Today, Human Resources costs have gone up so much that small companies are outsourcing their HR tasks to service contractors. If you're a small company, perhaps around the 50-employee mark, the amount of time required to ensure compliance with the many laws interferes with the other things managers need to do. As a result, they hire HR service companies to ensure they're meeting all the regulations.
In the case of big engineering/manufacturing companies like the one I'm retired from, they will probably only keep the people who are their technology leaders as full time employees. There will be fewer new graduate engineers hired: big companies were typically where new grads went for their first job because they're too expensive for a small company to make productive. Perhaps those companies will soon be a few percent long-term employees, maybe twice that percentage in promising young engineers, but the majority of the "heavy lifting"; the jobs that require experience and the engineering judgement that experience brings, will go to contract engineers.
What brings this to mind is that over the last few months I keep seeing articles like this, with the theme that by as soon as 2020, which is about 15 months from now, the number of Americans who will be contract employees or self-employed in other ways will reach as much as 50% of the workforce. The exact number or percentage varies with the source, but there's wide agreement on the general trend.
“Americans are increasingly disillusioned with the notion that a successful career means climbing the corporate ladder,” FreshBooks CEO Mike McDerment told Quartz. “Whether or not the shift to self-employment occurs at the velocity our study indicates or not, the real significance is the mindset shift of the American workforce.”You may have heard this referred to as "the Gig Economy"; you don't have a full time position anywhere, but you have a handful of part time jobs that you do as needed.
According to a recent study by the McKinsey Global Institute, up to 162 million people in the United States and Europe are involved in some form of independent work. That said, as scary as change is, we need to embrace the gig economy as central to the future of American work. This shift has already begun to turn the age-old advertising industry on its head. The explosion of smartphones has turned everyday consumers into content creators, giving brands seemingly unlimited options outside of the traditional creative agencies and making content available with greater speed and lower costs than anything ever seen.What does the Gig Economy look like? For people who would fill minimum wage jobs, perhaps they have gigs with Uber or Lyft. Perhaps people will make income from AirBnB or something similar. It seems that with online shopping growing as it is, delivery services and couriers will be a growth industry. The US Bureau of Labor Statistics put together an overview with some ideas of the kind of jobs being talked about. I can envision work being easiest to find for people with trade skills such as appliance or air conditioning repair. They can can probably sign on to work on installations for the big home improvement centers for as many hours as they'd like. Not to mention the apps like Takl that are setup to for this sort of worker.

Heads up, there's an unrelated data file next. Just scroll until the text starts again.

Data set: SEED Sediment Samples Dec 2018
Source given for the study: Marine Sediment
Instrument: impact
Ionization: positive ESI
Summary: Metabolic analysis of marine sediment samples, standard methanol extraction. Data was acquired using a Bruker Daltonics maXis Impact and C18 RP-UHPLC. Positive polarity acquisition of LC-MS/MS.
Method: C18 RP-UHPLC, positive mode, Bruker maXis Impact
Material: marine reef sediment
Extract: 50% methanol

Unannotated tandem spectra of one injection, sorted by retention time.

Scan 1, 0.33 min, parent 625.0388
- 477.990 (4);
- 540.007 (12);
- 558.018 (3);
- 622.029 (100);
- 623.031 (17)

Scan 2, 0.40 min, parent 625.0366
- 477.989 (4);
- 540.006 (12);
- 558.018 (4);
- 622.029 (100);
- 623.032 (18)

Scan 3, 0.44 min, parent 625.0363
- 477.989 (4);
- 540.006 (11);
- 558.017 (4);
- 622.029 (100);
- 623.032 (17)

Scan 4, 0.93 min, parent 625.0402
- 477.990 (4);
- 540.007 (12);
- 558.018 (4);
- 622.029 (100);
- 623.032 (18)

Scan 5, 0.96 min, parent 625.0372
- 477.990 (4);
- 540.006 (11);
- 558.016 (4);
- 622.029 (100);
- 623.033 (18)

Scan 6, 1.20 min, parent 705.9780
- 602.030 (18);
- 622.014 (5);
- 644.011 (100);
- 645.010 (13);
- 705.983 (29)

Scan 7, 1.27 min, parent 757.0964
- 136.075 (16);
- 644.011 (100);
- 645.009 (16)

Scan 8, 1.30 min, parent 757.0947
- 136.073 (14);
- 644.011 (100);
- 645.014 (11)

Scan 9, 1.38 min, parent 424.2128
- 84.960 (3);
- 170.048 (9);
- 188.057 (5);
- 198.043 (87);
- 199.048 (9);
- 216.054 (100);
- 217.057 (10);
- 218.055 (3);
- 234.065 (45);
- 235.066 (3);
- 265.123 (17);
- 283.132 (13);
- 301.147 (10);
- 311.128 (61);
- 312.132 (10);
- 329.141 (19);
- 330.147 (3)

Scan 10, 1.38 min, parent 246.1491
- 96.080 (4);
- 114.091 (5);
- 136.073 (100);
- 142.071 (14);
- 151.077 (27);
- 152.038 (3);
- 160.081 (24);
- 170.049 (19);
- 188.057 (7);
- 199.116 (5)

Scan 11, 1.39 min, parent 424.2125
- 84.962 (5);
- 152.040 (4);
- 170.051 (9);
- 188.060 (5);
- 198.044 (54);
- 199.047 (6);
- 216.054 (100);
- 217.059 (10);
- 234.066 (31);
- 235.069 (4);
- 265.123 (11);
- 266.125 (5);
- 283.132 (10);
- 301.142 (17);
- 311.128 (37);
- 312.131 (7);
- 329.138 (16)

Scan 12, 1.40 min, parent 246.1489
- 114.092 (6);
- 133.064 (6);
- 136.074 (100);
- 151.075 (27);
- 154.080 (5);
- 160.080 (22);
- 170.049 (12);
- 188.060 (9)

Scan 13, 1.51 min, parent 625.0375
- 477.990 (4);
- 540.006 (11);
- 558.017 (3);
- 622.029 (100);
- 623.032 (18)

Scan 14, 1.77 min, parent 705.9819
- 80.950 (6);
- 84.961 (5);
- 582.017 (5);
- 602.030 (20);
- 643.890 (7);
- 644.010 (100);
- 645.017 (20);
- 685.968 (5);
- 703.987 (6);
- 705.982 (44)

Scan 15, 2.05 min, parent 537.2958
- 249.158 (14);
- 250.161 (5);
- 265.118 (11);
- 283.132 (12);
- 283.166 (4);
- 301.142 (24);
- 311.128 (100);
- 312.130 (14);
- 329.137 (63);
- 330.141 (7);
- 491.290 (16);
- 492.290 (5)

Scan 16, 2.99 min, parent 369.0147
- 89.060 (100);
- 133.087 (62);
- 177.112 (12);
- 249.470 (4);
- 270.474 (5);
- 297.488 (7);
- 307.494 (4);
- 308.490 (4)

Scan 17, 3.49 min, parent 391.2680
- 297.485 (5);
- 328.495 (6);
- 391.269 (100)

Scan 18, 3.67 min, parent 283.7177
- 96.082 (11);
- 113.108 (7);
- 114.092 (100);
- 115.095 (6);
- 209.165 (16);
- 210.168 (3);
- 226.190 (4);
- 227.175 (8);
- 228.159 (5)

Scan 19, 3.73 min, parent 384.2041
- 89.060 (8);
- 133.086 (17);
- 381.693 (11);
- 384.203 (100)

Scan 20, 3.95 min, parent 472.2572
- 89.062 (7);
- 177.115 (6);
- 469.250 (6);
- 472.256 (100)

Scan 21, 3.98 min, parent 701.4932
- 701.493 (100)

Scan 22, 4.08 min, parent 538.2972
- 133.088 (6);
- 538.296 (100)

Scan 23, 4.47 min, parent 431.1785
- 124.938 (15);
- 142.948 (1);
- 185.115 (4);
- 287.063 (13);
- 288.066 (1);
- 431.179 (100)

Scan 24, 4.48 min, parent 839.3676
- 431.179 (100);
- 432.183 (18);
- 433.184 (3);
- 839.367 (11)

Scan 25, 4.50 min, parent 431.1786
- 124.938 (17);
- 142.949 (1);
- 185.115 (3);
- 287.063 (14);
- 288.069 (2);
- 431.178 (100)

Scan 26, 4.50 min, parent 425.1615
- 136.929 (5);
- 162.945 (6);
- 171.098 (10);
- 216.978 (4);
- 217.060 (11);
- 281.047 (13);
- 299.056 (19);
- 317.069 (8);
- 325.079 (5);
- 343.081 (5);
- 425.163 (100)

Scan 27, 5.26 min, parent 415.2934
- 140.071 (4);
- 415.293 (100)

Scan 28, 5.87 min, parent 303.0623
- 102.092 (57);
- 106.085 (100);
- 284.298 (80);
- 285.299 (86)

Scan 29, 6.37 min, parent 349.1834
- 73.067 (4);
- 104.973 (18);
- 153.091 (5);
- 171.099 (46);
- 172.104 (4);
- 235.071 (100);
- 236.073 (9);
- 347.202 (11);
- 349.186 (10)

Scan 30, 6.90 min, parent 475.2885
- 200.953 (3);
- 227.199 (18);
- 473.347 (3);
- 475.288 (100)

This is not written in hopes of showing everyone what a beautiful future we're heading for. It will be hard, especially for the less-skilled workers. On the other hand, that has always been the case. This seems to be a pretty reasonable assessment of the concept of the Gig Economy.
(From statista - as it says)